(Bloomberg) — JPMorgan Chase & Co. strategists are throwing fresh light on their contentious warning that the craze for zero-day options raises the risk of a market-wide “Volmageddon 2.0.”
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In a new study, a 5% drop in the S&P 500 is seen snowballing another 20% in the worst-case scenario of thin trading, in the extreme event all traders offload their holdings of zero-day-to-expiration options, known as 0DTE.
The research seeks to rebut those on Wall Street who say the bank’s original alarm is overblown, after it drew a parallel between today’s boom in the derivatives contracts that mature in less than 24 hours and the volatility implosion in 2018. By JPMorgan’s estimate, daily notional volumes in these ultra-short-term options is around $1 trillion.
“The estimated market impacts from 0D option unwind exceed the original market shocks in all scenarios, highlighting the reflexive nature of the 0D options and their potential risk posed to market stability,” the team lead by Peng Cheng wrote in a note Monday.
Getting a handle on the threat posed by the rise of the fast-twitch contracts is challenged by the sheer size of the options marketplace, the short lifespans of these trades and uncertainty about who is using them. While some on the Street see the derivatives as reducing market volatility, others led by JPMorgan see them as a source of extreme turbulence.
In the latest research, Cheng and his colleagues set out to quantify the downside risk posed by the instruments, which are in big demand among fast-moving institutional money managers. The way the strategists see it, the source of potential trouble centers on market makers, who take the other side of trades and must buy and sell stocks to keep a market-neutral stance. The fear is a self-reinforcing downward spiral that rocks the entire market, as it occurred in February 2018.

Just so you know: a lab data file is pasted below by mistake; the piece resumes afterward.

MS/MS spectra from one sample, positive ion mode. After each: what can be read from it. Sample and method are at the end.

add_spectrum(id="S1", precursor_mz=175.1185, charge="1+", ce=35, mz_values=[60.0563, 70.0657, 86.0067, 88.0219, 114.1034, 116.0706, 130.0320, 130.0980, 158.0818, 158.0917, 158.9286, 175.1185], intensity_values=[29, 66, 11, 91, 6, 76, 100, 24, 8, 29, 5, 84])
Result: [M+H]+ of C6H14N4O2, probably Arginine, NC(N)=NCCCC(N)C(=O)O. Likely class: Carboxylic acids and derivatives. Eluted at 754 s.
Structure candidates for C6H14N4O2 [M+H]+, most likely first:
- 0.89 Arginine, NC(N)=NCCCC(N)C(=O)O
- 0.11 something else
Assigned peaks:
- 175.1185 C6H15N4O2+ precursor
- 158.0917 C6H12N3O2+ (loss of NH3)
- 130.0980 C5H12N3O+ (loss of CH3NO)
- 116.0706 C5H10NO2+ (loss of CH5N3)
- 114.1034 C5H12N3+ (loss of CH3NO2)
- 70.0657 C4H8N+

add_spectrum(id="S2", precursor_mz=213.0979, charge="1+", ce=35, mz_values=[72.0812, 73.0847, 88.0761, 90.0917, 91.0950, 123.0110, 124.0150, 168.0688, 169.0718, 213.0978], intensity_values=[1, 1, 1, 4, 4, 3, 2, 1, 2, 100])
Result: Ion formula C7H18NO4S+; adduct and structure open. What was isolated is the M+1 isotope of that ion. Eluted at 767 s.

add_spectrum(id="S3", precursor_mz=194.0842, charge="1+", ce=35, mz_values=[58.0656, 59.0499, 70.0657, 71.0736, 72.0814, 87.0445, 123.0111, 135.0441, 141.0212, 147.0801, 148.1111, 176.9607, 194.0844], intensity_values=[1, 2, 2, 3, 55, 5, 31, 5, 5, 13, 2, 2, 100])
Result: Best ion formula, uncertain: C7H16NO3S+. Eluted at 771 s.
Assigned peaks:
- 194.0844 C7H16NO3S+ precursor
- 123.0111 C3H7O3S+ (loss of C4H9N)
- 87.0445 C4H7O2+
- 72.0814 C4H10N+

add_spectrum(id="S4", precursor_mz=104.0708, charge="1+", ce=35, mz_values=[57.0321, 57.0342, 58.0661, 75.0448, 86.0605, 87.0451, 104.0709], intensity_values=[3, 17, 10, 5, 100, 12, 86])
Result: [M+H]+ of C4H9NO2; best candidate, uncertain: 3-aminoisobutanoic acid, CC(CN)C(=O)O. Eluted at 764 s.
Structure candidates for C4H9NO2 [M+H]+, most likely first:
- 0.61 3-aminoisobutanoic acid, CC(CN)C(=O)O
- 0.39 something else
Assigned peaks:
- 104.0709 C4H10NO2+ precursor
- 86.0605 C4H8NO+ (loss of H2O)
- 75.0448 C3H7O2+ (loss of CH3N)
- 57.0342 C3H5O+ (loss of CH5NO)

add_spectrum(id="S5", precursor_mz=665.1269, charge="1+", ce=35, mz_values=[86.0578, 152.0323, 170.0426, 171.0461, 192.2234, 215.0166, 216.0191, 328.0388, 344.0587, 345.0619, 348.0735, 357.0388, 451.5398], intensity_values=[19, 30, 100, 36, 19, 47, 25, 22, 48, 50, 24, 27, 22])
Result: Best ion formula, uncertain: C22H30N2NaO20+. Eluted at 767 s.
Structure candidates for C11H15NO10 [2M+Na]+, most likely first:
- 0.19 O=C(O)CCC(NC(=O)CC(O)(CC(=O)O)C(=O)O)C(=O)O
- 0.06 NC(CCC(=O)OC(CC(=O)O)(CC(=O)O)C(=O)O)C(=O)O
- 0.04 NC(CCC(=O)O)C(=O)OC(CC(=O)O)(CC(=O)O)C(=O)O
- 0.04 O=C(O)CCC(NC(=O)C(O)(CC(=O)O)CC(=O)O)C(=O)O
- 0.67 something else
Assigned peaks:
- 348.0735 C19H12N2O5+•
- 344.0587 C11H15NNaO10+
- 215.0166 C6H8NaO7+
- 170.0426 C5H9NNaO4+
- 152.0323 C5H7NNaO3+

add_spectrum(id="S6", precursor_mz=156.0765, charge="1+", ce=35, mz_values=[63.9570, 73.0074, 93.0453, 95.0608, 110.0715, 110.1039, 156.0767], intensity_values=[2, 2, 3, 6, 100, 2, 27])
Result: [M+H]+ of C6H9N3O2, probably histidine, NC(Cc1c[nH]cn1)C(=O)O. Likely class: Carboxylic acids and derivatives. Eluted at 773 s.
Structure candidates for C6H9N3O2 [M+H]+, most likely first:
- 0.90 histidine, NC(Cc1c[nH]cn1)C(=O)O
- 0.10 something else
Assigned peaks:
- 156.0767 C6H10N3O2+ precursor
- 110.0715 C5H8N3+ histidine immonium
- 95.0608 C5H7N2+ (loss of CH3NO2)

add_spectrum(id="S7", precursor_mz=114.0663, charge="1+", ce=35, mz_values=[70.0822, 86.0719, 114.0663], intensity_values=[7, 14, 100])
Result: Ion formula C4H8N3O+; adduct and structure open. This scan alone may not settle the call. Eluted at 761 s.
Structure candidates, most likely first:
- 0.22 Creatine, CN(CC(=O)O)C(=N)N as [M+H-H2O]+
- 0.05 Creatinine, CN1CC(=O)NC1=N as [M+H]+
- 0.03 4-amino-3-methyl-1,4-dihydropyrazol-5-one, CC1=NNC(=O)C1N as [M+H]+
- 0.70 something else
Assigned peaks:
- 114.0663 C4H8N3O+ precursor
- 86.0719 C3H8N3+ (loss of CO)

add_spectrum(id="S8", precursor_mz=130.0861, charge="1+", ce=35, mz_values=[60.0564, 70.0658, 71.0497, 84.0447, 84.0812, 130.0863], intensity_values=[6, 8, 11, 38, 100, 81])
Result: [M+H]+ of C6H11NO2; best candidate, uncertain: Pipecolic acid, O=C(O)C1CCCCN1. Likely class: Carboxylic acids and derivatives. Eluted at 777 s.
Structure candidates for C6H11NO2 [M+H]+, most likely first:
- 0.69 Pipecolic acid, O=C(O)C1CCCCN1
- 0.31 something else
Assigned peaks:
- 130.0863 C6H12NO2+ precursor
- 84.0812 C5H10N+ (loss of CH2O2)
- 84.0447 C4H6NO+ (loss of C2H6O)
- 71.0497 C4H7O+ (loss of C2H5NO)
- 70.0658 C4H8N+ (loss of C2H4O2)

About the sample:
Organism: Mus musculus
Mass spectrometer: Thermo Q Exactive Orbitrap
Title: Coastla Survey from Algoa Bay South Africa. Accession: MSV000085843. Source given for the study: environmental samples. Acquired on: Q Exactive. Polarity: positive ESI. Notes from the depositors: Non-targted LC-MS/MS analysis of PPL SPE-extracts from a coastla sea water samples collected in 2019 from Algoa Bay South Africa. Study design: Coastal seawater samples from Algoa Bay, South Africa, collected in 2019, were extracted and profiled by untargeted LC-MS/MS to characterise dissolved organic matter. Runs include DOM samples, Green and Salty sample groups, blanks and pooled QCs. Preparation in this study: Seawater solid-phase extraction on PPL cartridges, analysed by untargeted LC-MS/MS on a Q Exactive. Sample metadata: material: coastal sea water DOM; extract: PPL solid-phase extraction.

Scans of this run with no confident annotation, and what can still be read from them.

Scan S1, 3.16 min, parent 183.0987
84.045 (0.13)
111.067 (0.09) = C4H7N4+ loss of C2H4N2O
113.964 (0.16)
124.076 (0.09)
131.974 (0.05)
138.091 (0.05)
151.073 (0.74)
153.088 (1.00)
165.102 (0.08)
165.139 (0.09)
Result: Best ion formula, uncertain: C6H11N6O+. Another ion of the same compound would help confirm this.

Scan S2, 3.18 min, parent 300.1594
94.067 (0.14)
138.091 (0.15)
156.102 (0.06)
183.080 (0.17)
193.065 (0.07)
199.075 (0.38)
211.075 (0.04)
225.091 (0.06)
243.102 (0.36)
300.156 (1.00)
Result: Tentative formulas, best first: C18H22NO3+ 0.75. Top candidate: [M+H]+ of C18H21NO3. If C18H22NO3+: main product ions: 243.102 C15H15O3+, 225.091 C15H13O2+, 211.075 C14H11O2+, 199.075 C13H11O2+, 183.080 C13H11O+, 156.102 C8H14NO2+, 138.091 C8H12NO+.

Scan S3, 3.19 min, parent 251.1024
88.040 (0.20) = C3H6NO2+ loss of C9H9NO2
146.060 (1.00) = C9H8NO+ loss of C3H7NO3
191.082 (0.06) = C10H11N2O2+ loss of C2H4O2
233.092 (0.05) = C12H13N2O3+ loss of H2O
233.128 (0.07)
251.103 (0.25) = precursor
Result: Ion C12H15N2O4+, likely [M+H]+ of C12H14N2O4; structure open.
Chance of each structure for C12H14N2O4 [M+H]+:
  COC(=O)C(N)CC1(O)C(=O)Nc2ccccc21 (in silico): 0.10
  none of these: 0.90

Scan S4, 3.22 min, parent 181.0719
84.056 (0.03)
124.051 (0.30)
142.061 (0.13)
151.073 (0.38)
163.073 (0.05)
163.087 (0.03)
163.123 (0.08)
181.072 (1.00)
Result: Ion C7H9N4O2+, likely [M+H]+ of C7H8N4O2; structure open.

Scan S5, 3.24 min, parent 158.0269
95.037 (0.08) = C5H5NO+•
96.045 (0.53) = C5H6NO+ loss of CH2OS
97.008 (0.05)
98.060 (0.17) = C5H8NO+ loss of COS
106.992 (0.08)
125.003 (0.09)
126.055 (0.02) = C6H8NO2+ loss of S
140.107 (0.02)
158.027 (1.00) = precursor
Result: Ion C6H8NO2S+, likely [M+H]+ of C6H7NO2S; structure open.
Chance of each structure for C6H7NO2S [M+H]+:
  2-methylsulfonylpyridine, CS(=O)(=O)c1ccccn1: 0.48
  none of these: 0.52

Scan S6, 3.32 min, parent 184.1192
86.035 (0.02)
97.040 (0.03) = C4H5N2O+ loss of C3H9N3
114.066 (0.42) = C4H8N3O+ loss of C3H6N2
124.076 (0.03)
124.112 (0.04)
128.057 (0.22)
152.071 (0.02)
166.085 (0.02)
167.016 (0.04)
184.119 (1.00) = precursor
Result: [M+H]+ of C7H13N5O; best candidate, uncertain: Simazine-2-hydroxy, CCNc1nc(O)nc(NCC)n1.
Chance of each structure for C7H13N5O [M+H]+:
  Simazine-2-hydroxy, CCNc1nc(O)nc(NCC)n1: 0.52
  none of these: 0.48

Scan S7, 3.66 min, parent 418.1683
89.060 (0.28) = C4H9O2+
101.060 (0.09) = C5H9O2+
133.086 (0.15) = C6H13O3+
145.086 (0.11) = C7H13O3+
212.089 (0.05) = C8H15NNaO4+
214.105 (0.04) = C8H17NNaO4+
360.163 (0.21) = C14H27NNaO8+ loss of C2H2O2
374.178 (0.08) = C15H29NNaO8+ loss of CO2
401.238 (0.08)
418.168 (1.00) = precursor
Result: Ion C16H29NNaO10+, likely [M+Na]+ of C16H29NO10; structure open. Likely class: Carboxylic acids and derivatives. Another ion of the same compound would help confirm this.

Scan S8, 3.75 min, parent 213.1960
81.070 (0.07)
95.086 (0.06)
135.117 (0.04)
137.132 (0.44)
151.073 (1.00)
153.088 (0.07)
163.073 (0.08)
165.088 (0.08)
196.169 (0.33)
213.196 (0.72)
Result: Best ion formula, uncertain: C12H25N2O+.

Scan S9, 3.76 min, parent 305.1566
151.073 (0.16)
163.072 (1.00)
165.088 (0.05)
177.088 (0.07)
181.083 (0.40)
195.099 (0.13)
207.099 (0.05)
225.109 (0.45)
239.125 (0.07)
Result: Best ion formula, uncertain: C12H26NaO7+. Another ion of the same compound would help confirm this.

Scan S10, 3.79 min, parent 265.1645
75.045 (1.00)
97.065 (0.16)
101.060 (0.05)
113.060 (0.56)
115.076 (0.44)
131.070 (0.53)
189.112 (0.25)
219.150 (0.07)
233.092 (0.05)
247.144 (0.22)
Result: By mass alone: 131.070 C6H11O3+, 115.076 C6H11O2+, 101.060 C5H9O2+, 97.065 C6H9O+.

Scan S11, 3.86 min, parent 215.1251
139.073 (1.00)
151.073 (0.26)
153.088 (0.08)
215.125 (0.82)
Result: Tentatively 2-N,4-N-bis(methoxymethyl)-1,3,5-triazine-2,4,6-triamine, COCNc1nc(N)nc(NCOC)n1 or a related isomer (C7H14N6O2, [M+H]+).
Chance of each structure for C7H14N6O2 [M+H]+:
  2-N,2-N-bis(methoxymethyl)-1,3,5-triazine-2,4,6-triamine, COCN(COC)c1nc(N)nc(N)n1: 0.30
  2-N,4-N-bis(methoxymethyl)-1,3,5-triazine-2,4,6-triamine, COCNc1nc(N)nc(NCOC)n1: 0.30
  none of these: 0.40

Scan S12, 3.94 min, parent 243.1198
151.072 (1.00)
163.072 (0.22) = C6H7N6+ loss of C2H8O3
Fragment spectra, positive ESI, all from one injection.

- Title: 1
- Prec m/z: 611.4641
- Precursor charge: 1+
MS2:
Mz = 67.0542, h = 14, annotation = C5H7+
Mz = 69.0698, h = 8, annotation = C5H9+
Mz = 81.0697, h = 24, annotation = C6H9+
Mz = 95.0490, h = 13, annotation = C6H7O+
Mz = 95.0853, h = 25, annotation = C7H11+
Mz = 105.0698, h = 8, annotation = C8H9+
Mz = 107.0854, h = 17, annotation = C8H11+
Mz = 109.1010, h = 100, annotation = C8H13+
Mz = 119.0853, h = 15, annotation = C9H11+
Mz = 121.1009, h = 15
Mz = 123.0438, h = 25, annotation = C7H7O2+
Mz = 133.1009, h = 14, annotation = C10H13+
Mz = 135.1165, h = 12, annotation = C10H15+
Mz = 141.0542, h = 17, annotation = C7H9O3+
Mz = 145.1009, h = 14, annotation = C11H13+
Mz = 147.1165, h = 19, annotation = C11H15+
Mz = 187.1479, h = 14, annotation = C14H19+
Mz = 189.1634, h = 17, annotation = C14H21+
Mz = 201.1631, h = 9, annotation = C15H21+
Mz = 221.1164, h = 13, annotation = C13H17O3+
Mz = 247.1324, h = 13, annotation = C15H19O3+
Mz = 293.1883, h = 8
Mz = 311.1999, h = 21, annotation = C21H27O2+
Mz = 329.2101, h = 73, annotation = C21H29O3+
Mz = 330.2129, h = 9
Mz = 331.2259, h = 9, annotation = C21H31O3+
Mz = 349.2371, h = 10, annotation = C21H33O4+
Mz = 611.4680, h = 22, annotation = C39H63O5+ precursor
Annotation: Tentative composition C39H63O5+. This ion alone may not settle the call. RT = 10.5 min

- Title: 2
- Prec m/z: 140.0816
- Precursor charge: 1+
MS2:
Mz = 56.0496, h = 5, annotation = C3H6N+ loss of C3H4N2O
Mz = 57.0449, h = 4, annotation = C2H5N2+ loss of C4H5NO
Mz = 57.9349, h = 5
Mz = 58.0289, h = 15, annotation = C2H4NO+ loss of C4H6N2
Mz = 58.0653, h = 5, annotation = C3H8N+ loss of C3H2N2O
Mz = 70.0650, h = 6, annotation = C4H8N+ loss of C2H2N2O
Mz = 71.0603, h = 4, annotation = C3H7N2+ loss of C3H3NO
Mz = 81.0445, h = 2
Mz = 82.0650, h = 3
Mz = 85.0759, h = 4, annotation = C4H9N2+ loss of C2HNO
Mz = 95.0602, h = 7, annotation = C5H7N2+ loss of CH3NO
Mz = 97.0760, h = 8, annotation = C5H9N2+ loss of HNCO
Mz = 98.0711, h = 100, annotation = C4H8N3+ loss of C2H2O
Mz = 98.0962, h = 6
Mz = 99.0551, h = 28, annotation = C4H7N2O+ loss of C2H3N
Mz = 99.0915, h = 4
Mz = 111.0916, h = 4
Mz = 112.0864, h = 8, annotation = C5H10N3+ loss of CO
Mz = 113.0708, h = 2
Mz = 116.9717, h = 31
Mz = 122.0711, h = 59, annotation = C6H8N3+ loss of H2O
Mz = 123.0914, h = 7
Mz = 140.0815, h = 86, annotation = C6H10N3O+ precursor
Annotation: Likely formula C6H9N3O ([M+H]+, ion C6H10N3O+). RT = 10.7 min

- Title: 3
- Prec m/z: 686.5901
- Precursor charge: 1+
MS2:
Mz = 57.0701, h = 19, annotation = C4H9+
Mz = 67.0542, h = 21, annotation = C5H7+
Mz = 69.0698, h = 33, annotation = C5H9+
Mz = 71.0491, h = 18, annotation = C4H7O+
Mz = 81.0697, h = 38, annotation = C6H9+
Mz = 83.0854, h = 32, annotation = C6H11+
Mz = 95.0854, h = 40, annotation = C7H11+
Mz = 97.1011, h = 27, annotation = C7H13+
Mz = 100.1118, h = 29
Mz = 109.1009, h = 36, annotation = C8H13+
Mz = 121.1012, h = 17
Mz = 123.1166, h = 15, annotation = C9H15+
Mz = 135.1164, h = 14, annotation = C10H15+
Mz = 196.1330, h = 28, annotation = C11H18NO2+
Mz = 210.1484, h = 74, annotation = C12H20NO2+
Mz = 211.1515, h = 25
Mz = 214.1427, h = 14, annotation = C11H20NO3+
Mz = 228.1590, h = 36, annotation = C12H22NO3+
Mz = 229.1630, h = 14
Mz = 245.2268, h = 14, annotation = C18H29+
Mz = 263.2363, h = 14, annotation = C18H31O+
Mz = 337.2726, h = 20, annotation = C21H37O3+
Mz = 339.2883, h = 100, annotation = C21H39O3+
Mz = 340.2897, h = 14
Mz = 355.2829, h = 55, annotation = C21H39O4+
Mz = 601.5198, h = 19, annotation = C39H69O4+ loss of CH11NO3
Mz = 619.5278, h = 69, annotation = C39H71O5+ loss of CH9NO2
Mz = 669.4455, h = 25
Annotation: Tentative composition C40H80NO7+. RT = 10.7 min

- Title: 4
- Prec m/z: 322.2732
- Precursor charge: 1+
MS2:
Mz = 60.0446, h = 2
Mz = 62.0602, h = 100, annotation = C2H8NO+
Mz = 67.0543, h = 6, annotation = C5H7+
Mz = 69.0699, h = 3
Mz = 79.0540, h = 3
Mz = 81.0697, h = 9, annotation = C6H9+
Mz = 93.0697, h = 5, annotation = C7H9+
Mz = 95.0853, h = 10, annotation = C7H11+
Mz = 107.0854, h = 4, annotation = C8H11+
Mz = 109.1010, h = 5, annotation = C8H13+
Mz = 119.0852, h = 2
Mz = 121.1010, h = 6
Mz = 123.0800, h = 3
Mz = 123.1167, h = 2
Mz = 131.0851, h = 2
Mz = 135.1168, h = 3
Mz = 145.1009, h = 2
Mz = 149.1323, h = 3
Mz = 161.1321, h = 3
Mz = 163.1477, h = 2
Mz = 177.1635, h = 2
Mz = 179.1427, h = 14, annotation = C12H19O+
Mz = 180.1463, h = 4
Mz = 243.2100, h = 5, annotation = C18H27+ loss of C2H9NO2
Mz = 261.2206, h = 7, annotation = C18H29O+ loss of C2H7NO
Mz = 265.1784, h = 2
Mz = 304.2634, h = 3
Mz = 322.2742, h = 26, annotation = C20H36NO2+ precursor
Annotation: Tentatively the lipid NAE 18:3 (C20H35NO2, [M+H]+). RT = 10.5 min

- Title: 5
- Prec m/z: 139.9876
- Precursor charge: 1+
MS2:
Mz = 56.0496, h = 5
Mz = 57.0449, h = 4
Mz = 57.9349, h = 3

To measure the potential impact, the team employs a measure known as delta, or the theoretical value of stock required for market makers to hedge the directional exposure resulting from options transactions. To test an extreme scenario, they picked 1 p.m. as the time of the day for the study given it is the lowest point of the intraday liquidity during exchange hours, and focused on the market impact over a period of five minutes.
Tracking all option transaction in the first two months of 2023, Cheng tallied the net outstanding positions of all 0DTE contracts at 1 p.m. every day to derive at an average delta relative to market moves. Assume all outstanding zero-day contracts are unwound at the same time, a 1% decline in the S&P 500 could fuel delta selling of $6.6 billion, which corresponds to an extra loss of 4% during thin trading, their model shows.
In a scenario where the S&P 500 tumbles 5%, the average selling from options dealers could increase to $14.2 billion and drag the market down another 8%. In an extreme case, such a rout could lead to up to $30.5 billion of delta selling, or a hit of 20%.
To Brent Kochuba, founder of options specialist SpotGamma, the scenario analysis assumes a static market environment, whereas in reality the selling from options dealers would likely be countered by the covering of existing positions and potentially the addition of new ones.
“We’d anticipate that a large number of traders would rapidly adjust positions into a sharp decline,” said Kochuba.
Meanwhile the JPMorgan team also provided an estimate on retail’s participation in these high-octane products. Right now, only around 5% of S&P 500’s 0DTE options are initiated by day traders. That compared with roughly 20% for their share in similar contracts tracking the SPDR S&P 500 ETF Trust (ticker SPY).
“We do not observe a significant pickup in retail participation” since Cboe Global Markets Inc. first made daily options expiry available to investors last year, Cheng wrote. “Therefore, we do not believe retail investors are the main driver of the 0D option volume growth.”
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